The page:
The Cost of the Outbreak has been also impacting Maritime Transport, resulting in lower demands and difficulties of delivery. According to Maersk, one of the most popular company in the Maritime transport business, the freight rates are expected to decrease due to loss of demand for containerized goods. The virus is also stopping work at China’s shipyards, where dozens of ocean-going vessels are undergoing repairs or are scheduled to be retrofitted with sulphur-trapping exhausts in line with a mandatory global maritime directive to drastically cut ship sulphur emissions.[xi] Goldman Sachs used the 2003 SARS outbreak as a reference case to model the potential impact of the coronavirus outbreak on the oil and jet fuel markets.[xii]  They estimated a 260 Kb/d decline in oil demand, primarily driven by a 170 Kb/d drop-in jet fuel demand, although gasoline demand would be impacted as well. Oil prices are expected to fall by USD 3.00/barrel.

 

The Shipping Companies are reducing the transport by seaborne vessels which is affecting the supply chains at all levels. Due to the mass percentage of international trade by the sea, Intra-Asian and global supply chain has been faced impediments. Not only the ships are not able to enter the Chinese ports, but the ships are considered to be “floating quarantined” as they are held in docks, their workers held up for inspection, the cancellation of shore leaves, extra port inspections et al. The countries of Southeast Asia have a broad exchange of goods through the sea and international trade is intertwined connections to and with China. The regional ramifications of the disease have had a significant effect on the travelers, Chinese voyagers, especially during Lunar New Year. It was consequently nothing unexpected that the area was one of the primary regions of China and Hong Kong to confront coronavirus cases. In any case, various Southeast Asian governments have reacted ineffectively to the spreading pandemic. Thailand, specifically, has blundered the reaction, yet it is not really one of a kind. These disappointments, thusly, have raised the danger of bigger episodes in their nations.

 

Author Profile: Ankit Malhotra is a student of Law at the Jindal Global Law School at O.P Jindal Global University. Bodhisattwa Majumder is a penultimate year student at Maharashtra Law University Mumbai and an Associate Editor of the Indian Journal of Law and Public Policy.  The authors share an inclination towards the Law of the seas and will be happy to have any discussion related to the paper via mail at bodhisattwa@mnlumumbai.in or 19jgls-ankit.m@jgu.edu.in.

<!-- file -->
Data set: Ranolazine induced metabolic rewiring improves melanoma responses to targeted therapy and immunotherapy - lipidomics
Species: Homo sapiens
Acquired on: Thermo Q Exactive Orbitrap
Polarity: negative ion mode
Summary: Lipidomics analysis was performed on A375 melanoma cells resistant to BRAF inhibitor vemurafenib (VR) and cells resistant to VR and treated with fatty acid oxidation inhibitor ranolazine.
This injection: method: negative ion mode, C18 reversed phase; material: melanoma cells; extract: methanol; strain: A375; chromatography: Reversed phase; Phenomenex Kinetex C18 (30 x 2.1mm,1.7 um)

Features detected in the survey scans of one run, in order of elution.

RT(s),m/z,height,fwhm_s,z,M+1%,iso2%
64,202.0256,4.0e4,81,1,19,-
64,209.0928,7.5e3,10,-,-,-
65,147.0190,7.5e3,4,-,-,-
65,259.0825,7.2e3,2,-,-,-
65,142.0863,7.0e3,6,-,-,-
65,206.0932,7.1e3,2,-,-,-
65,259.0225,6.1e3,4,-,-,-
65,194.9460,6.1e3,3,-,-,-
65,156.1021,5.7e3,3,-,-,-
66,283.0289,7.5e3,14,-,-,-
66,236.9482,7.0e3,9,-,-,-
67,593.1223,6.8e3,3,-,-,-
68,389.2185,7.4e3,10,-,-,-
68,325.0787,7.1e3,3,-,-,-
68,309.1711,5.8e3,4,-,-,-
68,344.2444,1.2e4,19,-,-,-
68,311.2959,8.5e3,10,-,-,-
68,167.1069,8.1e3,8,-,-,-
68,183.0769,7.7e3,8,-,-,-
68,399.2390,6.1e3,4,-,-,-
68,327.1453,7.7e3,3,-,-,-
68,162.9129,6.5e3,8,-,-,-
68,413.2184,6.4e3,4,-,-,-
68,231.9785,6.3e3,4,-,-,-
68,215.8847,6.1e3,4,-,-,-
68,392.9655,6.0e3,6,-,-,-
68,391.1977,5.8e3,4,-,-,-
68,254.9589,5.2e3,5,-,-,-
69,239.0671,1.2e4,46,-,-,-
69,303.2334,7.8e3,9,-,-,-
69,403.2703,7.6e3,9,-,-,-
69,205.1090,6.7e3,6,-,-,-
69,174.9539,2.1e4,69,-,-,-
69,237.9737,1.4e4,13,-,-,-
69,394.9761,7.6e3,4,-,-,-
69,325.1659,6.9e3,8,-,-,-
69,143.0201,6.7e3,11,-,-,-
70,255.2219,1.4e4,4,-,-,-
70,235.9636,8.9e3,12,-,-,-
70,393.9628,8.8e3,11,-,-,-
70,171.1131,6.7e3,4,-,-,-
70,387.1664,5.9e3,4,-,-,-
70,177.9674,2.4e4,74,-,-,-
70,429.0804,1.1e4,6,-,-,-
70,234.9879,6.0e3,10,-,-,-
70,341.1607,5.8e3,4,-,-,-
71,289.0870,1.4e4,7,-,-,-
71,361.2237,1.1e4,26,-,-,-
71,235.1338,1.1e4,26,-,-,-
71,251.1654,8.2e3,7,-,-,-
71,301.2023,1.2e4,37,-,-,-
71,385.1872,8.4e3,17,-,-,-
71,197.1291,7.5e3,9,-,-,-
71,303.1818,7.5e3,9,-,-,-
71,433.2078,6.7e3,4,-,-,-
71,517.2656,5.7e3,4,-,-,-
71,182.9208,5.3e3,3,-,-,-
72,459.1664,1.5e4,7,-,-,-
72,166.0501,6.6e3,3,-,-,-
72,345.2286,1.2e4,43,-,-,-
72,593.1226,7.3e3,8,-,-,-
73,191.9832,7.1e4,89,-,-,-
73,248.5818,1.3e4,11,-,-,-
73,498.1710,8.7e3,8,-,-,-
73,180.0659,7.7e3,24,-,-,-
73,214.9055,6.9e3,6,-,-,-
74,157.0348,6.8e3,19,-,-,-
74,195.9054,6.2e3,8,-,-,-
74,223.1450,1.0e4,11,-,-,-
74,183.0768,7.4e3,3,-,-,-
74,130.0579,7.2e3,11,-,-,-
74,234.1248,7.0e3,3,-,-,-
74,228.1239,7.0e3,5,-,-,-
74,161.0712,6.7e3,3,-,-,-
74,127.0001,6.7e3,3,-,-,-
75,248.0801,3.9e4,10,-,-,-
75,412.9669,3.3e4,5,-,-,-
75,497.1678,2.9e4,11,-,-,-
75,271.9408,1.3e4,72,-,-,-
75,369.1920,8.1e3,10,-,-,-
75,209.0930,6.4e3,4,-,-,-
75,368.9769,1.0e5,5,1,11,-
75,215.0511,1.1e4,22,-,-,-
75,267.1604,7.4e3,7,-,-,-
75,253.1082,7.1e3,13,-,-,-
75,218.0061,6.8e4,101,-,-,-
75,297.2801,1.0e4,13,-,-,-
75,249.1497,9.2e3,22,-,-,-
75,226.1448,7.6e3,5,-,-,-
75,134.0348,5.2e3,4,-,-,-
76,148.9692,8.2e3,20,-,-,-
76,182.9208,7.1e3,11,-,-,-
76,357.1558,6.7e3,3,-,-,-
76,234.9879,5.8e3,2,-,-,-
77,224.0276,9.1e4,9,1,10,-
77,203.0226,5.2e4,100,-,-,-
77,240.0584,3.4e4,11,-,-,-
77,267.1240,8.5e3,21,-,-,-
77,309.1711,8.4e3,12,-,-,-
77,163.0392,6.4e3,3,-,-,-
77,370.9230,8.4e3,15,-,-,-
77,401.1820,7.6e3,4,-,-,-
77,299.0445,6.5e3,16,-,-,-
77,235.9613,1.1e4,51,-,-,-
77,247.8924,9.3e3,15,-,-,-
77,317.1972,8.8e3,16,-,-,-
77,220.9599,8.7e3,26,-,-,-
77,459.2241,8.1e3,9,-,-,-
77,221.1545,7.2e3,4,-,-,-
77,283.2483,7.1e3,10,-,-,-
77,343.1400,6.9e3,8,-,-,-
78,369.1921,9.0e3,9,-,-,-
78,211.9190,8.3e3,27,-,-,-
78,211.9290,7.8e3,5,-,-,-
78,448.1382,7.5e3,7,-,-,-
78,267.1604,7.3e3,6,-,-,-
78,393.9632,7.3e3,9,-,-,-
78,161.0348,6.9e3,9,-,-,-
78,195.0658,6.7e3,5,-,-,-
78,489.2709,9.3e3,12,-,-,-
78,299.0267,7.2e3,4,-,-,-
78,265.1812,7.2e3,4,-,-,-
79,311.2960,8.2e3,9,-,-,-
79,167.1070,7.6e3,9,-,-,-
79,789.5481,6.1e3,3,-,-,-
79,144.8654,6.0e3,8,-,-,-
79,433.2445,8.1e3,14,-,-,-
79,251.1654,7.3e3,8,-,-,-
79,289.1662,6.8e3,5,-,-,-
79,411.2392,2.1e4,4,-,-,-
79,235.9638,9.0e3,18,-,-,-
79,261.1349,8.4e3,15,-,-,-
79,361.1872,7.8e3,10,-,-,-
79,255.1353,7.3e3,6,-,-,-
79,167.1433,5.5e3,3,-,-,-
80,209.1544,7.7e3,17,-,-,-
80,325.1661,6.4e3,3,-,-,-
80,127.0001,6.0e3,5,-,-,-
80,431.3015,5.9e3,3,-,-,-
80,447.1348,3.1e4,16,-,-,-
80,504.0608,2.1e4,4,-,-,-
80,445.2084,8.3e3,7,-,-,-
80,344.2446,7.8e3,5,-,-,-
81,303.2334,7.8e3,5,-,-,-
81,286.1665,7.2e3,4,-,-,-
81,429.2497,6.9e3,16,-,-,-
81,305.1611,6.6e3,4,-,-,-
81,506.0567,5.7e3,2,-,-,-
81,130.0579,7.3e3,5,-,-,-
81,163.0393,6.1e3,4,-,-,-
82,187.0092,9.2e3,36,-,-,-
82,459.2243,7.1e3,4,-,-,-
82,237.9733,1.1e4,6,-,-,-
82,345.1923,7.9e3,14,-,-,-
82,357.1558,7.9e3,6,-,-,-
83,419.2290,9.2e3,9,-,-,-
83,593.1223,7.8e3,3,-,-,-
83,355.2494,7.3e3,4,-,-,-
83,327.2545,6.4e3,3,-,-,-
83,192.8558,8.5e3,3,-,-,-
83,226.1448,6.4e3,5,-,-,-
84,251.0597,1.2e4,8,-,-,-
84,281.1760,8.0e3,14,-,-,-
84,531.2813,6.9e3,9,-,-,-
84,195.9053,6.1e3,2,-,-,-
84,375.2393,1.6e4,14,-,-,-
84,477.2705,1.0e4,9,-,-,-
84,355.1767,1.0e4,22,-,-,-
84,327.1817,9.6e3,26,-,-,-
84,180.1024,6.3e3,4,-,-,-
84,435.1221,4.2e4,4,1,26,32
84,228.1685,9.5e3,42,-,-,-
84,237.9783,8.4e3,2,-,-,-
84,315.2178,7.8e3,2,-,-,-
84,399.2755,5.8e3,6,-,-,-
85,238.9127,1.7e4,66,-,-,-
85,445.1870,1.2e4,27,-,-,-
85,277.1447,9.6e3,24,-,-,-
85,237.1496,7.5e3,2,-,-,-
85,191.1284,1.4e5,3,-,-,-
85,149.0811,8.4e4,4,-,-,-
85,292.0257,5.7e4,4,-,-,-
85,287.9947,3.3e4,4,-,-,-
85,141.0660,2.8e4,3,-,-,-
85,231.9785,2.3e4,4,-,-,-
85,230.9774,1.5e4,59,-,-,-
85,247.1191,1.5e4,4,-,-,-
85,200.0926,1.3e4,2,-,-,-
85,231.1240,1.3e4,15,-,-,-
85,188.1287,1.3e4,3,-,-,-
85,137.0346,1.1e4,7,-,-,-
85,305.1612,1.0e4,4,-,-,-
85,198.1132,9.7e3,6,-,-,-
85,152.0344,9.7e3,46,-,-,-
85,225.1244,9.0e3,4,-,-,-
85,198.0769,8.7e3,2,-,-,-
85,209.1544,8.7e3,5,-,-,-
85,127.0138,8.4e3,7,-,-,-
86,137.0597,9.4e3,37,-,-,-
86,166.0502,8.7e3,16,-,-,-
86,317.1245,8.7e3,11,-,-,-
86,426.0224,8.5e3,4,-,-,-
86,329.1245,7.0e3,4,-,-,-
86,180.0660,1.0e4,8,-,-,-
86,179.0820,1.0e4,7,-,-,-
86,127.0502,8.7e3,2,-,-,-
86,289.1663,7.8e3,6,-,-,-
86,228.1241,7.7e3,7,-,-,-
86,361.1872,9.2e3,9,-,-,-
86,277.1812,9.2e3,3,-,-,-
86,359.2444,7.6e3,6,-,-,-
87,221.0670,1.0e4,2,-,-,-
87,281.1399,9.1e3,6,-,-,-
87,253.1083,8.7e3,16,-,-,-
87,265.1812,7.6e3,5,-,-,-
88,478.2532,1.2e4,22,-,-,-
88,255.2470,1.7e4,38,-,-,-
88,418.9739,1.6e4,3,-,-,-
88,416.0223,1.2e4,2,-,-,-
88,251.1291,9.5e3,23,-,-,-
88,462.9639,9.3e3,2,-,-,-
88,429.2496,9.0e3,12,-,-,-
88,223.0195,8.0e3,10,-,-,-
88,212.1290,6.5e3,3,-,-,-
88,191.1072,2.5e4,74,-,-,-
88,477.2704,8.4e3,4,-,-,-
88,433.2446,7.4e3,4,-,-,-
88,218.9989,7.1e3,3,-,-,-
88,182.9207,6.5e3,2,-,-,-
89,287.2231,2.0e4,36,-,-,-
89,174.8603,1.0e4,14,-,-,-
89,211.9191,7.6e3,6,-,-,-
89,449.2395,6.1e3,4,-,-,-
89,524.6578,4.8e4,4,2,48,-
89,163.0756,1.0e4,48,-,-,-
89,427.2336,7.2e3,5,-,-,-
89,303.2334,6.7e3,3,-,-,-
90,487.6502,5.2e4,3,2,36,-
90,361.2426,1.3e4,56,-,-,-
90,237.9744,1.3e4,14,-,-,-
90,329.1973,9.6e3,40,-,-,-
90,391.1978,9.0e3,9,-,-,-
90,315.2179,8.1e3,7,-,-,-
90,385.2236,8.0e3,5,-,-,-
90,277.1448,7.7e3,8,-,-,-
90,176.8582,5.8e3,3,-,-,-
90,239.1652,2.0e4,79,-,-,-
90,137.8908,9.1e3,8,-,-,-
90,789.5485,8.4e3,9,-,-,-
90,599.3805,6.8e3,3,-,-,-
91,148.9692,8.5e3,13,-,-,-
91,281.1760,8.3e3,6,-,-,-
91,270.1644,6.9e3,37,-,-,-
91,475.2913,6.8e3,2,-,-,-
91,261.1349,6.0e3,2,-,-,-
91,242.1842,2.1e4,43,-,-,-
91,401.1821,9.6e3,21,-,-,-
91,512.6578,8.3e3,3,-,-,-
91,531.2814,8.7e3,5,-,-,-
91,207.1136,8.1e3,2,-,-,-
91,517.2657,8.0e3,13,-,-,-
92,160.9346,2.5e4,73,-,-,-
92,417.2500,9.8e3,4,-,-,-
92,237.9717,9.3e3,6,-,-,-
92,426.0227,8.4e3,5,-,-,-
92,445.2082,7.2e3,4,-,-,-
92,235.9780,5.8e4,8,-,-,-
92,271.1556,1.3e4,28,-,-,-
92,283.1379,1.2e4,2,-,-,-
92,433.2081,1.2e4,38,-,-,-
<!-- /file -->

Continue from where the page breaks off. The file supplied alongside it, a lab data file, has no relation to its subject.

[i] “Coronavirus Maps and Cases: Track the Global Spread”, CNN Health, Available at https://edition.cnn.com/interactive/2020/health/coronavirus-maps-and-cases/, Last Updated: May 6, 2020 at 10.45 am ET.

 

[ii] “Coronavirus disease (COVID-19) Pandemic”, World Health Organization, Available at https://www.who.int/emergencies/diseases/novel-coronavirus-2019, Accessed on 06th May, 2020.

 

[iii] “Factsheet for health professionals on Coronaviruses”, European Centre for Diseases Prevention and Control, https://www.ecdc.europa.eu/en/factsheet-health-professionals-coronaviruses , Accessed on 05th May, 2020.

 

[iv] “Explainer: Seven ways the coronavirus affects human rights” Amnesty International,  https://www.amnesty.org/en/latest/news/2020/02/explainer-seven-ways-the-coronavirus-affects-human-rights/ , Accessed on 06th May, 2020.

 

[v] “Ports take precautions against Coronavirus”, Port Strategy, Available at https://www.portstrategy.com/news101/world/asia/ports-take-precautions-against-coronavirus, Accessed on 06th May, 2020.

 

[vi] Falahi Mubarok, “Sinking feeling for Indonesian fishers as COVID-19 hits seafood sales”, Mongabay, Available at https://news.mongabay.com/2020/04/sinking-feeling-for-indonesian-fishers-as-covid-19-hits-seafood-sales/, Accessed on 06th May, 2020.

 

[vii] Toan Dao, “Coronavirus concern has Indonesia restricting imports of live fish from China”,  Available at https://www.seafoodsource.com/news/supply-trade/coronavirus-concern-has-indonesia-restricting-imports-of-live-fish-from-china , Accessed on 1st May, 2020.

 

[viii] Port Marine Circulars, https://www.mpa.gov.sg/assets/circulars/Port%20Marine%20Circulars.pdf, Access

 

ed on 06th May, 2020.

 

[ix] Marcus Hand, “Headwinds seen for tanker market from impact of coronavirus on oil demand”, Sea Trade Maritime News, https://www.seatrade-maritime.com/tankers/headwinds-seen-tanker-market-impact-coronavirus-oil-demand, Accessed on 06th May, 2020.

 

[x] “Supply Chain by the Numbers”, Supply Chain Digest, http://www.scdigest.com/assets/newsviews/29-02-06_Suppy_Chain_Numbers.php?cid=16327, Accessed on 05th  May, 2020.

 

[xi] “Coronavirus Hits Shipping as China Port Traffic Slides”, The Wall Street Journal,  https://www.wsj.com/articles/coronavirus-hits-shipping-as-china-port-traffic-slides-11580928711, Accessed on 05th  May, 2020.

 

[xii] “Coronavirus outbreak impact on Shipping”, Nepia, https://www.nepia.com/industry-news/coronavirus-outbreak-impact-on-shipping/ , Accessed on 06th May, 2020.